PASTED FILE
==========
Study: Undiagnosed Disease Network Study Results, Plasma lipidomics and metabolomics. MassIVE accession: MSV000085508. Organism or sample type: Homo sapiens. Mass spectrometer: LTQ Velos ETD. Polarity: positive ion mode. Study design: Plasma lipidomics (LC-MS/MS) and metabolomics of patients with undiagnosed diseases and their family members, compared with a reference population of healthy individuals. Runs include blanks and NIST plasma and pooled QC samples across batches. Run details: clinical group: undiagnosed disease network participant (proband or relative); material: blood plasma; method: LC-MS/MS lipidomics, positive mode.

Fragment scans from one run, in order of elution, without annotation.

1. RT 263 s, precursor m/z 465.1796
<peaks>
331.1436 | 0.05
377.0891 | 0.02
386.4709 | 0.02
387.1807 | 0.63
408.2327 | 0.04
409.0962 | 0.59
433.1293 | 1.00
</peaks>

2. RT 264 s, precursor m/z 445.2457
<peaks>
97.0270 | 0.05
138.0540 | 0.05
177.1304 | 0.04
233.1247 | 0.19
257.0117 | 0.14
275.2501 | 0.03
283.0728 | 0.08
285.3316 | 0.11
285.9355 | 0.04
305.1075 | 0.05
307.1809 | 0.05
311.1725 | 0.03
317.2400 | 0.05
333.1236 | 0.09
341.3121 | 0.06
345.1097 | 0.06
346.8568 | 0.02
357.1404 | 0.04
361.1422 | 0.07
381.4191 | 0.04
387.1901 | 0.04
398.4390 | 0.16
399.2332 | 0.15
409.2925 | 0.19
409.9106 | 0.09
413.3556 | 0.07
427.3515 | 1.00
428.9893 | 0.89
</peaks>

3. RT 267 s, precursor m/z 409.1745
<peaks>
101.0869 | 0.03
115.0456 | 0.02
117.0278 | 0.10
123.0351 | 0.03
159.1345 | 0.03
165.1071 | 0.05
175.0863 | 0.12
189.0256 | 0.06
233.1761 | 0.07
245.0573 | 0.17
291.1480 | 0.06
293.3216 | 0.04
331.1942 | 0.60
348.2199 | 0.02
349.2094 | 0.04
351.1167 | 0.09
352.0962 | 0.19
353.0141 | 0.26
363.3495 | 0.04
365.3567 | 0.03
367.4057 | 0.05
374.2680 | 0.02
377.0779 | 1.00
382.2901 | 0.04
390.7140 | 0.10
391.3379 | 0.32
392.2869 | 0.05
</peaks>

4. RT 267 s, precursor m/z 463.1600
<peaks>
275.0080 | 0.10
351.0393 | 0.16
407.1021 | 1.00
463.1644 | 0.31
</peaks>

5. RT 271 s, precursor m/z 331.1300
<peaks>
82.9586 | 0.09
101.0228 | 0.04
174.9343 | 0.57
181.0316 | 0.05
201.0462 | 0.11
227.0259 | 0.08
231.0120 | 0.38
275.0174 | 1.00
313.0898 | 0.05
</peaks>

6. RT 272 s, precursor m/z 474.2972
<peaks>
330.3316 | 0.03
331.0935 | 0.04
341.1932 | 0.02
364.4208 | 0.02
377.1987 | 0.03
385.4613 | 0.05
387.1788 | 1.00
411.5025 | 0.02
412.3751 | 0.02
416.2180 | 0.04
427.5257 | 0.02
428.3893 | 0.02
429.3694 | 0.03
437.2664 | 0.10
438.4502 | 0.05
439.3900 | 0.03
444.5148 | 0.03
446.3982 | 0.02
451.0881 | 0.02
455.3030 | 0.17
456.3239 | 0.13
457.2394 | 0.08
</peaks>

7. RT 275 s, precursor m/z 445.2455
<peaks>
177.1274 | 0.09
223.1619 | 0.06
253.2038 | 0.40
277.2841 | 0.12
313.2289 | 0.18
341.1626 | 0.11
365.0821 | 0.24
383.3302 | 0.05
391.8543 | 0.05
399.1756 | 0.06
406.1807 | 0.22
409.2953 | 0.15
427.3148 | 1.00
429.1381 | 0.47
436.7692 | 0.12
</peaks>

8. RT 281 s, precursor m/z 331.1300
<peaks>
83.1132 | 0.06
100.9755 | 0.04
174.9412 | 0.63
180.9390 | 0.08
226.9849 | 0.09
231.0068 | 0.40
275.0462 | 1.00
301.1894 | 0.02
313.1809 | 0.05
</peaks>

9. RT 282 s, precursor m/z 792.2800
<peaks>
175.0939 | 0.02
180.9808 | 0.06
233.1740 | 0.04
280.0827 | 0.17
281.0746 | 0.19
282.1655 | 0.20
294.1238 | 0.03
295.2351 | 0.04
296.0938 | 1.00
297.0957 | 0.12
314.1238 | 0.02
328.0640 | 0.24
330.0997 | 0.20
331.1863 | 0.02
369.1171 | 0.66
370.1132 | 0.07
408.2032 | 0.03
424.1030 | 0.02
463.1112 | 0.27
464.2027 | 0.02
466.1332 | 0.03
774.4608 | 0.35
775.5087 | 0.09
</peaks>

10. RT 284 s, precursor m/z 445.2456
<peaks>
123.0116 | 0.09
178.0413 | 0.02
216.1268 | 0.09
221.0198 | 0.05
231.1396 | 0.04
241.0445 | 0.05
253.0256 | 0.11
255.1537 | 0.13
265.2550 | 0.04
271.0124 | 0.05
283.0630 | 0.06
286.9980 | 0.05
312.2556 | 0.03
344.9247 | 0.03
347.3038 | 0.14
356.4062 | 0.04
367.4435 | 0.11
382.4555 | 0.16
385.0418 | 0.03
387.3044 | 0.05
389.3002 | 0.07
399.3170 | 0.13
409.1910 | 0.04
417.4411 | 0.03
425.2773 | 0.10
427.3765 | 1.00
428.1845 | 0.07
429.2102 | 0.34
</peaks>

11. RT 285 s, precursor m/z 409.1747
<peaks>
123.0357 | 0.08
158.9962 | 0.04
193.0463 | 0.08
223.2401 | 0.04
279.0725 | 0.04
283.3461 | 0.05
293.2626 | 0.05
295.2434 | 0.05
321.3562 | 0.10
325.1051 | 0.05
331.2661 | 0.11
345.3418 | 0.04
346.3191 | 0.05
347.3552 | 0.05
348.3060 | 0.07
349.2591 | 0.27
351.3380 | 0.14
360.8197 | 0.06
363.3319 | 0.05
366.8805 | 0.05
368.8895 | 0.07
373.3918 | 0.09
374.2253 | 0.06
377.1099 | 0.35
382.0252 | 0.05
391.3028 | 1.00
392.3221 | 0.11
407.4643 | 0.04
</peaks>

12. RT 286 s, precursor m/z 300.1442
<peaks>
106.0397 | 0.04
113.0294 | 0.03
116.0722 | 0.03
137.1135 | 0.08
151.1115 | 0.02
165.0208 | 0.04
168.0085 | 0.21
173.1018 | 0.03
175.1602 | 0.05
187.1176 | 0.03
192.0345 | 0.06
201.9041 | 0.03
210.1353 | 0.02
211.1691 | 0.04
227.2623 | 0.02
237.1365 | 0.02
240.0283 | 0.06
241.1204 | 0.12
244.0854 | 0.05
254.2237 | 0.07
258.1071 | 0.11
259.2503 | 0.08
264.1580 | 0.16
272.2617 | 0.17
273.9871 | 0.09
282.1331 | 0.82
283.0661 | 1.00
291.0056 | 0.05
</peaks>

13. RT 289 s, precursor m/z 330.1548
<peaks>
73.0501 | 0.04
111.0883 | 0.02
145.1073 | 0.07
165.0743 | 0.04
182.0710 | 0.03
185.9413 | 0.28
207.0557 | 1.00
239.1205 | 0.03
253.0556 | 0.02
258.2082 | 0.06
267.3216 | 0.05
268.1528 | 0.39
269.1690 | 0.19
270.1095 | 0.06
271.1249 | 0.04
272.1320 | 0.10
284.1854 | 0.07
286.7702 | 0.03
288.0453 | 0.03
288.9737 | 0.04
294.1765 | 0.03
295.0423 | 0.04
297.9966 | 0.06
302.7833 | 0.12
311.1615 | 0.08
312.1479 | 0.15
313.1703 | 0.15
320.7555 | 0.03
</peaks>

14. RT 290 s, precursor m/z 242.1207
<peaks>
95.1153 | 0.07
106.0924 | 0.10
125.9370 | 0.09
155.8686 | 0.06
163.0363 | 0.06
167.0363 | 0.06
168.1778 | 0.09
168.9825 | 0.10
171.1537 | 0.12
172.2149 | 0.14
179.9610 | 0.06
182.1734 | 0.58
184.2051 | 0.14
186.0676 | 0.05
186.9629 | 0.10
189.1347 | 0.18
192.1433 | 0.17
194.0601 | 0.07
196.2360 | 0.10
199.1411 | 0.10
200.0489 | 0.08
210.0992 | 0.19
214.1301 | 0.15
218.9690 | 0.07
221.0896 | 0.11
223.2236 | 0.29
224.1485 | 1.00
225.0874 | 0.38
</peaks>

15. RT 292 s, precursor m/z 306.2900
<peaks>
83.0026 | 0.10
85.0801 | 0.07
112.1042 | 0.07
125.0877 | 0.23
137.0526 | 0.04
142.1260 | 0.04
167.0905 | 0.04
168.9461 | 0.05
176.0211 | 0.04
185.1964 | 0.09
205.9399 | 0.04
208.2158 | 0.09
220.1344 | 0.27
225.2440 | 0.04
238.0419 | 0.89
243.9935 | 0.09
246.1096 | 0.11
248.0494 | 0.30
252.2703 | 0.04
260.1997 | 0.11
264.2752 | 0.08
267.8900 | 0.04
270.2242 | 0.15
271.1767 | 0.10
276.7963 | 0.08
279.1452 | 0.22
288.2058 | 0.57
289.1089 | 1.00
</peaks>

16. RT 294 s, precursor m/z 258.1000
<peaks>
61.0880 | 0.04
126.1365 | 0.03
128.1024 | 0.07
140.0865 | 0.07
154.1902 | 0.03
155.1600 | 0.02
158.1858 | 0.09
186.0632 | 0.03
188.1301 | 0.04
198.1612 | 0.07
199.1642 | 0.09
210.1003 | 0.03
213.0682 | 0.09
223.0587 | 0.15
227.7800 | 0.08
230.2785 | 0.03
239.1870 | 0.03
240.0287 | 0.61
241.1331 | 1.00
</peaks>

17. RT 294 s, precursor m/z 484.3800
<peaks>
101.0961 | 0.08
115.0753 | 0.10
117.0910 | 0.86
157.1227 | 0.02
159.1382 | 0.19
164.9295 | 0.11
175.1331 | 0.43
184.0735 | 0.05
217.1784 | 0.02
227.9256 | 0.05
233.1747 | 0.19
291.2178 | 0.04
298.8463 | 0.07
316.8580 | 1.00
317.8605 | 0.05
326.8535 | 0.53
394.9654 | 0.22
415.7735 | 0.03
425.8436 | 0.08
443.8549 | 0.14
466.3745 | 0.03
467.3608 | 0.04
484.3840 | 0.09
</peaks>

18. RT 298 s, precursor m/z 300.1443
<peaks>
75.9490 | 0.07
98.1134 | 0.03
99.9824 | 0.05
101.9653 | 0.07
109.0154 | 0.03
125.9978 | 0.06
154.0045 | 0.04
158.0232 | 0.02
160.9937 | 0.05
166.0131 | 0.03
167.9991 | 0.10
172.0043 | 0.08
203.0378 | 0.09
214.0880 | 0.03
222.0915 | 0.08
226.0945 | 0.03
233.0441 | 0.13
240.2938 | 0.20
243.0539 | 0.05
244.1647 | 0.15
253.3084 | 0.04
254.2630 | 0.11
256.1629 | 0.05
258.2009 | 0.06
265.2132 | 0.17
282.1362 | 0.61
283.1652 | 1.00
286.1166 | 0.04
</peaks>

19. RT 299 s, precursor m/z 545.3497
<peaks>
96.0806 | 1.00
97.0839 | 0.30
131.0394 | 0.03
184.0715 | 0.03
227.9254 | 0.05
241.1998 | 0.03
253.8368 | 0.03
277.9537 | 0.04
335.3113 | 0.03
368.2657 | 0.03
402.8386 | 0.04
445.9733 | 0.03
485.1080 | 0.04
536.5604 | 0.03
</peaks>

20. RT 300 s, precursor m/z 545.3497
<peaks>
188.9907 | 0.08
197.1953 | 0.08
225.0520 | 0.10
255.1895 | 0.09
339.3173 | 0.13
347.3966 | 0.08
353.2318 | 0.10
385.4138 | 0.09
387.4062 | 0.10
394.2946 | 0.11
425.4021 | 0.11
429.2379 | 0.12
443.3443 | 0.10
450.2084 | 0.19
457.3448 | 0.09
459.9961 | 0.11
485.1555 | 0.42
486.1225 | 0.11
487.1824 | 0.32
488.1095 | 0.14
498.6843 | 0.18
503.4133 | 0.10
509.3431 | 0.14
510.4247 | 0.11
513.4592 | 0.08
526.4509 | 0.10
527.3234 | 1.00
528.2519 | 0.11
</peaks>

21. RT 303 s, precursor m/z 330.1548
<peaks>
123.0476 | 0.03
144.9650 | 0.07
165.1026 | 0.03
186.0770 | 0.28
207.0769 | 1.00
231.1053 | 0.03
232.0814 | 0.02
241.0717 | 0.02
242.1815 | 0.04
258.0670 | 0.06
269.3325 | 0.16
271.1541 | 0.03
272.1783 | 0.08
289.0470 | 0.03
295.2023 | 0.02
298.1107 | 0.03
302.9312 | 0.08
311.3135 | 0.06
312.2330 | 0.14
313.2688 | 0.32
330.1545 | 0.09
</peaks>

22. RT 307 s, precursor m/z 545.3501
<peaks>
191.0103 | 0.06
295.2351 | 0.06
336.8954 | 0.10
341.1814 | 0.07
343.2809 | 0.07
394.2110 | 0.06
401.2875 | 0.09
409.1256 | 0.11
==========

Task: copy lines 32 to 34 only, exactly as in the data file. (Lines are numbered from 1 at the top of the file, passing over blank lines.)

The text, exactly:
357.1404 | 0.04
361.1422 | 0.07
381.4191 | 0.04